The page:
The Trouble With Visiting the Tigers of Thailand

Before visiting the home of the only growing population of wild tigers in Southeast Asia, learn the difference between winning conservation and the booming industry of tiger tourism and illegal trafficking.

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Indochinese tiger
Panthera tigris corbetti
เสือโคร่งอินโดจีน

For tigers to eat, something must die. They can not forage berries, leaves, or grubs, as bears do. They do not scavenge meat in the forest like wolves. No; when a tiger is hungry, it must hunt.

These powerful cats of the forest spark fear, awe, and passion. Their camouflage stripes hide them in dense vegetation and instantly identify them in our imagination. Their deep, guttural vocalizations are a terror to even dream hearing in the wild of our imagination.

But in the real-world wilds of Asia, the Indochinese tiger has been disappearing from the forests. Today, wild Indochinese tigers are found in Vietnam, Myanmar, and Thailand; completely gone from their previous territories in China, Cambodia, and Laos.

Globally, 97% of all tigers have been wiped out in the last 100 years, largely because of illegal poaching and trafficking.

At the end of 2015, I set my sights on traveling to the largest population of Indochinese tigers in the wild: Thailand. How are tigers doing there? What issues are they facing now? And is there any chance I could see one?

— Part 1 : Wild Tigers —

The dense vegetation battles to capture beams of sunlight that pierce the forest. Khao Yai National Park, Wang Nam Khiao, Prachin Buri Province, Thailand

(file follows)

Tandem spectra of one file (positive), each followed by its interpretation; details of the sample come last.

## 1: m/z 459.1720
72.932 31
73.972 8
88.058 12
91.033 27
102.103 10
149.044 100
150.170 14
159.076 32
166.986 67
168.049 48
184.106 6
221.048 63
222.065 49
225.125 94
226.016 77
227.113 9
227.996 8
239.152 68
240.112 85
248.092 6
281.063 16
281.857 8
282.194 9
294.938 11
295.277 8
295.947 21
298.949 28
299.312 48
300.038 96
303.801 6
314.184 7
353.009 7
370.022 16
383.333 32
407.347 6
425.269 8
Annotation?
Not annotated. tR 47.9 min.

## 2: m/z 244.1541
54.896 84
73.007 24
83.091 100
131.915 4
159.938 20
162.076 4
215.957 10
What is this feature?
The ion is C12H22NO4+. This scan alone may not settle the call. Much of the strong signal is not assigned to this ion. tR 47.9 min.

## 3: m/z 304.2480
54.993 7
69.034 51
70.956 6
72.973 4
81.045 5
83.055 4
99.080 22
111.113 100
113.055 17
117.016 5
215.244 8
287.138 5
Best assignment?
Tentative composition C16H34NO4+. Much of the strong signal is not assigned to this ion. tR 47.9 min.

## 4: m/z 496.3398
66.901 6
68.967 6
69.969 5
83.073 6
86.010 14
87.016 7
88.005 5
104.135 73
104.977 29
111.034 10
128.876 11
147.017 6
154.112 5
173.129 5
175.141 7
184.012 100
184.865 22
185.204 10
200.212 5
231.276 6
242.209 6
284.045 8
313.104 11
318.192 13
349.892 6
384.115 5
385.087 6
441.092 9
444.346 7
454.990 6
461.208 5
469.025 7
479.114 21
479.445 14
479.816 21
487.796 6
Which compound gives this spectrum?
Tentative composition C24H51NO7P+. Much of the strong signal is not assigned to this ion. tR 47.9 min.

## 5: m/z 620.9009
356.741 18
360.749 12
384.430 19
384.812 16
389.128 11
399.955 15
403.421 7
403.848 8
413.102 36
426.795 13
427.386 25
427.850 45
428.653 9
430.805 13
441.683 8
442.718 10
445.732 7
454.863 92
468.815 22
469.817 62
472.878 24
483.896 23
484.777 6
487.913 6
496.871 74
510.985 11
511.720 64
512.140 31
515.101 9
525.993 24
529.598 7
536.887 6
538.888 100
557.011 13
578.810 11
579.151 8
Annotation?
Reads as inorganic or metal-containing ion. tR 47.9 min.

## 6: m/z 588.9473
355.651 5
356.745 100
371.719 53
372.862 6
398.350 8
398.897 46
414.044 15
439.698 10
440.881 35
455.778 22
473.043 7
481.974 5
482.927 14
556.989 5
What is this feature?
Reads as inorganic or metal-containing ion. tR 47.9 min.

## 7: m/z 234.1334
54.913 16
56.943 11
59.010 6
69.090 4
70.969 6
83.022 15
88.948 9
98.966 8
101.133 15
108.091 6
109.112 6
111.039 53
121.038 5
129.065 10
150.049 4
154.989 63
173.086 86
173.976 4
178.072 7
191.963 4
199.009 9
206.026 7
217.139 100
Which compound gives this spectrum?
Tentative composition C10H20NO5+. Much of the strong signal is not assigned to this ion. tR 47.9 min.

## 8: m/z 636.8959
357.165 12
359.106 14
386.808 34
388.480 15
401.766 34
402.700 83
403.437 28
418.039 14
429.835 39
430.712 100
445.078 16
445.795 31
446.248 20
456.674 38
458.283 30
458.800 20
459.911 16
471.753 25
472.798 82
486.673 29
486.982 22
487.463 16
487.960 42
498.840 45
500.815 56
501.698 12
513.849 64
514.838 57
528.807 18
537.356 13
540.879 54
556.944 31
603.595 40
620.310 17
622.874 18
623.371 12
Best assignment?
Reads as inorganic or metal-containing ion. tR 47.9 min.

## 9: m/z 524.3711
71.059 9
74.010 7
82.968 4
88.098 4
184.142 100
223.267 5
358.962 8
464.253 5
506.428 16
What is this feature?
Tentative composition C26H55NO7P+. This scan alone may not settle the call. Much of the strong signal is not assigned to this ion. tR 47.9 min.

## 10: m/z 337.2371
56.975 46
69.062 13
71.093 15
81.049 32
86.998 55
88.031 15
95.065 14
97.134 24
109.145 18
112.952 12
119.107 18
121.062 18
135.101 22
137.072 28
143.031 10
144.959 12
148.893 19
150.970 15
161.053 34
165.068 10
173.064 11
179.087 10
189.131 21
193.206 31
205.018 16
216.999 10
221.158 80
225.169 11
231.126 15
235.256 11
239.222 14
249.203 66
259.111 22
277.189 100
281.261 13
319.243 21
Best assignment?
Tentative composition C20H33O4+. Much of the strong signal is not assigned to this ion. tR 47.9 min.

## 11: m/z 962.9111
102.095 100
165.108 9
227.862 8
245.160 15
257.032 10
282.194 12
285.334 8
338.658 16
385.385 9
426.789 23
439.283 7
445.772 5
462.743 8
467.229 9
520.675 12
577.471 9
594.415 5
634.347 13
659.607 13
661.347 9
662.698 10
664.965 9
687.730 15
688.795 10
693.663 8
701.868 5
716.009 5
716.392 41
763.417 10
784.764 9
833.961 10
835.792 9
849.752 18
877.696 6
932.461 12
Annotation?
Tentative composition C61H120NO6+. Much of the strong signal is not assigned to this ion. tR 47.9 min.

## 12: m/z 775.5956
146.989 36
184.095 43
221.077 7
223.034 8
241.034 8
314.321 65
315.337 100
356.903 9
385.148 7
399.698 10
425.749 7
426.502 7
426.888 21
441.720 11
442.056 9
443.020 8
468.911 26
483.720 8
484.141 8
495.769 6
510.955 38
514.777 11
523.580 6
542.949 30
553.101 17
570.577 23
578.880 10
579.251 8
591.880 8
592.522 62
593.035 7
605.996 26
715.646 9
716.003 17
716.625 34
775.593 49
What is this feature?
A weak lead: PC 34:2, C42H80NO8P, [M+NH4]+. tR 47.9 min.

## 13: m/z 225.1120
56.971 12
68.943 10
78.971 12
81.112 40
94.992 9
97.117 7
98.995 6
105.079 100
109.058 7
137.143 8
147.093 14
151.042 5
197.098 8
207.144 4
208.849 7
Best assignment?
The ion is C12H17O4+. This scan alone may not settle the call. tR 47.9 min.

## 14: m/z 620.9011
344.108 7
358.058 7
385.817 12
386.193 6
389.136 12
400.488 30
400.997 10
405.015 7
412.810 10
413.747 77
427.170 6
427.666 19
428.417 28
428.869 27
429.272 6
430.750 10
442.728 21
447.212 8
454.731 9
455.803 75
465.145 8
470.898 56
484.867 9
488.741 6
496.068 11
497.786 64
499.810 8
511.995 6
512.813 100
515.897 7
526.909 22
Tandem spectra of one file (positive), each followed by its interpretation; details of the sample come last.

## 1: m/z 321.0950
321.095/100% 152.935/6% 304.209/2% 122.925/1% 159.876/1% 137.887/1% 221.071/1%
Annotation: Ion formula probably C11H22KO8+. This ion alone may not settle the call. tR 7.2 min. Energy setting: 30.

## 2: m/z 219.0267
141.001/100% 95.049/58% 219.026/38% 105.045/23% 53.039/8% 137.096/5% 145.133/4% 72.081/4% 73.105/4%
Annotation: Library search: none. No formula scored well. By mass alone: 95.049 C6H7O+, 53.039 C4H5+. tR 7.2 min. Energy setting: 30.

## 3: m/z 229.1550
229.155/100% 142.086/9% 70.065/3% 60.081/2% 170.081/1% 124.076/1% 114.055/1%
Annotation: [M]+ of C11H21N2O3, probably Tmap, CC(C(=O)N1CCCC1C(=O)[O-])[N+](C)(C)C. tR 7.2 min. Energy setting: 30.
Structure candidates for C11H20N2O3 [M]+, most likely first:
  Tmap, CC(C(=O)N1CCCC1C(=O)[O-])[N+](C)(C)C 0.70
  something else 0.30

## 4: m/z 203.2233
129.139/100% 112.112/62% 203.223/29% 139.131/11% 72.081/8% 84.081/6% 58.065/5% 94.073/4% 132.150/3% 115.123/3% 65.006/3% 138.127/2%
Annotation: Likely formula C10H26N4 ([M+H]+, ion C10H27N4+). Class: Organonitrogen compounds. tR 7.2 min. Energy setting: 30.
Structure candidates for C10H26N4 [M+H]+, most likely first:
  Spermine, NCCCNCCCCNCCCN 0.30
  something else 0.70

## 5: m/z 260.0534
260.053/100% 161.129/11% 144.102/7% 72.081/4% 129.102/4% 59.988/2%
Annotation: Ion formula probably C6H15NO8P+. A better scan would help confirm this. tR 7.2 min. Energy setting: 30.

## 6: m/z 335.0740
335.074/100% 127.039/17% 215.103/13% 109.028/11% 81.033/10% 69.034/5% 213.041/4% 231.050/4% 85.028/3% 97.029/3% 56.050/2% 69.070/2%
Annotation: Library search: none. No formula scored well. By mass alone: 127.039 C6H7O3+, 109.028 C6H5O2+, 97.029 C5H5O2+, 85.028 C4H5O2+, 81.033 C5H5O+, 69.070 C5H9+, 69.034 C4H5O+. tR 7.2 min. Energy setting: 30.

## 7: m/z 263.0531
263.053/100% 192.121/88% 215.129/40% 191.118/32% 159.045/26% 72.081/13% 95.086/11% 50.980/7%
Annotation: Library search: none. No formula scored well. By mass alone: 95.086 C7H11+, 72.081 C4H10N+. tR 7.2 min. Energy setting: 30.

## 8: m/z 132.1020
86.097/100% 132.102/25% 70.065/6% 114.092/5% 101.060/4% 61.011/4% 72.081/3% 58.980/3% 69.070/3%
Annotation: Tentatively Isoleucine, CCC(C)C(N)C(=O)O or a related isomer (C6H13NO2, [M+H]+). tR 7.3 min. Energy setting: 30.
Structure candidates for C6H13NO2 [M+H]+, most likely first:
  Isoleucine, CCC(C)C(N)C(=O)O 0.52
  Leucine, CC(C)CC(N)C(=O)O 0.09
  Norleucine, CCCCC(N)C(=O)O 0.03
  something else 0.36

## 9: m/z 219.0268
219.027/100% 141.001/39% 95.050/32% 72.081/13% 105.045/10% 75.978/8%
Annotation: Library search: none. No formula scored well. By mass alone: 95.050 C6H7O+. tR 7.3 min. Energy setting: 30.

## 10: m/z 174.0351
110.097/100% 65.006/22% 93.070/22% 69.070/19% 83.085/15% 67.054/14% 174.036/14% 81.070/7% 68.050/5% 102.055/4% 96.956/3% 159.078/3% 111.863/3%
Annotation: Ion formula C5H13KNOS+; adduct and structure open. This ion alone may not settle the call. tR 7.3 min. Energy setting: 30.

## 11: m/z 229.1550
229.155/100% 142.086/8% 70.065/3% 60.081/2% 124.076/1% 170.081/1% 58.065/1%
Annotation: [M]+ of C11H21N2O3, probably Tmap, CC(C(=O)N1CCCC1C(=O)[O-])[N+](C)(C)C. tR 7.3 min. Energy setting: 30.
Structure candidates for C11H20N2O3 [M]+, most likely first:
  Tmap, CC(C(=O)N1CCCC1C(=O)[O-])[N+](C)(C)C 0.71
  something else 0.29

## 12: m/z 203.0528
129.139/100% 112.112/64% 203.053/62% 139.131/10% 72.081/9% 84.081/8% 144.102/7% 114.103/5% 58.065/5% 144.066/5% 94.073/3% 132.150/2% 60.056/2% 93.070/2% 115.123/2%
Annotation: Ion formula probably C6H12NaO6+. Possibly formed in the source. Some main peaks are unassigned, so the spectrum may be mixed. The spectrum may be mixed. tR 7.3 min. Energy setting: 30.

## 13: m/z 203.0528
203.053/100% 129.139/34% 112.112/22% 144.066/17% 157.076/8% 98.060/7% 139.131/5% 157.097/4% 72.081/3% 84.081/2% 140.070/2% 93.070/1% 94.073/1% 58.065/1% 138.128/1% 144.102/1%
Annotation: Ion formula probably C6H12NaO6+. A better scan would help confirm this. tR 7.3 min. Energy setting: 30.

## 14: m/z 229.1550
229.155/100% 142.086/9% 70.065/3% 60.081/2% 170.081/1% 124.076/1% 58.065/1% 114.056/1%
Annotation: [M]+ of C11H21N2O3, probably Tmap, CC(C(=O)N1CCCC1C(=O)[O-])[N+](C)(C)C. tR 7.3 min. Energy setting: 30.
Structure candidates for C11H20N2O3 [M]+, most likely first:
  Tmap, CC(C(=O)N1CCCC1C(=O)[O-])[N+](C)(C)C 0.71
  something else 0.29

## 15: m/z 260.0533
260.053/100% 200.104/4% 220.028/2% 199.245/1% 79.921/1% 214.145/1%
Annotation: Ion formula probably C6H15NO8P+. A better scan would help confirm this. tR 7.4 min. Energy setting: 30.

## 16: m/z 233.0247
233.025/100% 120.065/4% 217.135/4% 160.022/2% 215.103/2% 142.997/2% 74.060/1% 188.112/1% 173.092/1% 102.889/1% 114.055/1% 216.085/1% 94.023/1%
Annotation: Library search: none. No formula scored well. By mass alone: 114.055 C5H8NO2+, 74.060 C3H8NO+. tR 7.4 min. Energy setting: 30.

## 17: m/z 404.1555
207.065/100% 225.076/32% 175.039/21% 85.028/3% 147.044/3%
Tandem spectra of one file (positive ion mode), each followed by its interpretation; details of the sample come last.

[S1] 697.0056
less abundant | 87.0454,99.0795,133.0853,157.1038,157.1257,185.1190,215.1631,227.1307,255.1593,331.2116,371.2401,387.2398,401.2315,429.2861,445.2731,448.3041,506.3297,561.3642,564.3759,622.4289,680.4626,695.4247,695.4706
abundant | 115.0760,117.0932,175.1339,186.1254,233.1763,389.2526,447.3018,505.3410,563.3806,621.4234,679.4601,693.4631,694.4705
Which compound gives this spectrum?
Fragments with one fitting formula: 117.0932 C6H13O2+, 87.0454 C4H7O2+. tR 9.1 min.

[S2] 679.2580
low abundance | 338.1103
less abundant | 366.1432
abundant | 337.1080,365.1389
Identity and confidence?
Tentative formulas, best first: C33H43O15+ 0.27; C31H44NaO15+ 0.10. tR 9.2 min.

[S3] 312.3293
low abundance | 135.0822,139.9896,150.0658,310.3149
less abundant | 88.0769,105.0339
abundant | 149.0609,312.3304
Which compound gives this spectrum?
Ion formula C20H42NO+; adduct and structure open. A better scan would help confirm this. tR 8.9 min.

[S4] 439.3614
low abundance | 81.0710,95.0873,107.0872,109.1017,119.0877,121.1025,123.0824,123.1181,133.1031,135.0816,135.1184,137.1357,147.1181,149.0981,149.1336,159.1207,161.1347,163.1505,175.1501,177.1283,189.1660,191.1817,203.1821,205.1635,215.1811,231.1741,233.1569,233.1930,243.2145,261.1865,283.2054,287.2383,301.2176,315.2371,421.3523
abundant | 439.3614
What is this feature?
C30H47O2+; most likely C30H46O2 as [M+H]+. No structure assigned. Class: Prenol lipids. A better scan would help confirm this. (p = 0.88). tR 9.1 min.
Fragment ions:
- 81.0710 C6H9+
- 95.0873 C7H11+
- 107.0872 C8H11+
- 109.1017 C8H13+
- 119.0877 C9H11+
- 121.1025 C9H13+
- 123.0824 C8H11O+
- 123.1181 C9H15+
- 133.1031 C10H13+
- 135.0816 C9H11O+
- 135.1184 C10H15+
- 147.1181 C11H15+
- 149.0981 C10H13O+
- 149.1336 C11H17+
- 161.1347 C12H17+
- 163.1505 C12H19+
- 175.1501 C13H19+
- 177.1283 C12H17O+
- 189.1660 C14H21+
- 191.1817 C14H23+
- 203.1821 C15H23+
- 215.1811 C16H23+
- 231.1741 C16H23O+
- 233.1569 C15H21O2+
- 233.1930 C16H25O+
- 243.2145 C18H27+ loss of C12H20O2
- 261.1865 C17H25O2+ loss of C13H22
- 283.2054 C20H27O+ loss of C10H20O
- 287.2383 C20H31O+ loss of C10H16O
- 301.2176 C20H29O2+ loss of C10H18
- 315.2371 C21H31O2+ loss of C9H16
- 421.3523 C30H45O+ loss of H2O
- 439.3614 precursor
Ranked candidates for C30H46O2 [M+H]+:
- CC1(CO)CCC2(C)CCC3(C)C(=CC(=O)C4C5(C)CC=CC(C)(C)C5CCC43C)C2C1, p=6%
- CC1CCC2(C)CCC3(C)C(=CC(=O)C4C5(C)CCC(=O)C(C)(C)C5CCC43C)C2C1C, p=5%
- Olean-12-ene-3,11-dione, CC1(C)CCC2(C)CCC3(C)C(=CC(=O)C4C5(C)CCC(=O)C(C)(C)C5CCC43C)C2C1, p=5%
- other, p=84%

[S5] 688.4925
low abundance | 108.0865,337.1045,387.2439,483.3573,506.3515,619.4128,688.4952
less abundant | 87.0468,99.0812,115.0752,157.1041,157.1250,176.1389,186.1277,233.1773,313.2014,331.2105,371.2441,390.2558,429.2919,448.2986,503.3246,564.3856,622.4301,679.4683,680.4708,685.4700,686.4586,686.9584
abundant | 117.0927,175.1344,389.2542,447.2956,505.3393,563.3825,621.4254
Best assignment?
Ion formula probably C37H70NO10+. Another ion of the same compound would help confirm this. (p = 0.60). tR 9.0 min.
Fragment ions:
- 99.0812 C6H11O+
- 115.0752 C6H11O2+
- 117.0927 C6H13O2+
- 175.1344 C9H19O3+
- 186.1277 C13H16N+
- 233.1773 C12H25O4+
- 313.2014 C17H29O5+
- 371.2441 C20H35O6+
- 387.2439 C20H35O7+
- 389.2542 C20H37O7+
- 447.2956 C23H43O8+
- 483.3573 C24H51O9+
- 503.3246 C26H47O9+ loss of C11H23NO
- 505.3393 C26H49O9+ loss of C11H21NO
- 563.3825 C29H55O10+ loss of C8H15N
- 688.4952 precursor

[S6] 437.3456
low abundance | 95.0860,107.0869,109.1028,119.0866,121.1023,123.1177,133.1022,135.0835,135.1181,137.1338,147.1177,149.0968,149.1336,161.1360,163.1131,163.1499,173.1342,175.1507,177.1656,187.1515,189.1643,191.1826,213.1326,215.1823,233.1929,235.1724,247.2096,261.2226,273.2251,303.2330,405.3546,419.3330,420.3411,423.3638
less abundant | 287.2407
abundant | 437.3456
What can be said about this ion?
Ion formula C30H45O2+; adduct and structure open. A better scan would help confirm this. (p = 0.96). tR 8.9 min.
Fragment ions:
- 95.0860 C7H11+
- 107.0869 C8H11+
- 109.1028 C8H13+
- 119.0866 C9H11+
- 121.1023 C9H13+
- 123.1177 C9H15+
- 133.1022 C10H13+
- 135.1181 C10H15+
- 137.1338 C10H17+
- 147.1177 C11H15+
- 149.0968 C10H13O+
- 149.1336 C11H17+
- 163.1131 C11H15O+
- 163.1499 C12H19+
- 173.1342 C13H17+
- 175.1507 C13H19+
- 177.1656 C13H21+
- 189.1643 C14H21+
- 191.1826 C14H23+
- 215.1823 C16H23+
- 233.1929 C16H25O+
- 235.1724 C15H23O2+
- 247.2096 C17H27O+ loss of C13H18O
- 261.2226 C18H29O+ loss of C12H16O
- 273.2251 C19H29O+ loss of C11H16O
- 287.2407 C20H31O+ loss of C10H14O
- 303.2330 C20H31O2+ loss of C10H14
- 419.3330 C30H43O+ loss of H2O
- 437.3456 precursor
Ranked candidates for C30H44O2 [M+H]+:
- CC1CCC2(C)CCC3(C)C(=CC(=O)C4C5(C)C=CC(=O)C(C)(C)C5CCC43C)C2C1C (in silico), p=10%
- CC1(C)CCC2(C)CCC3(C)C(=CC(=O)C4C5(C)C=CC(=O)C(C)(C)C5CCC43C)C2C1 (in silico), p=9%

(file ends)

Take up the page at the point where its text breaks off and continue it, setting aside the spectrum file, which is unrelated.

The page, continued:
100 YEARS AGO, THAILAND’S LAND AND OCEANS CONTAINED 10% OF THE BIODIVERSITY OF OUR PLANET.

Since then, the environmental impacts of humans and urban development have radically reshaped this ecological hotspot. Surveys conducted 100 years ago estimated 83% of modern-day Thailand to be covered by forest. Today, a mere 27% of the country remains forested.

The loss of habitat from deforestation, combined with the targeted poaching of tigers and their prey species, continues to decimate Thailand’s tigers to their lowest populations ever.

Conservation efforts led by NGOs in partnership with the Kingdom of Thailand, like the Tigers Forever program of Panthera, fight to bring protections back to tigers.

AND NOW THERE IS SOME MOMENTUM IN THAILAND’S TIGER RECOVERY—IN WHAT COULD BE THE ONLY SUCCESSFUL TIGER RECOVERY EFFORT IN SOUTHEAST ASIA.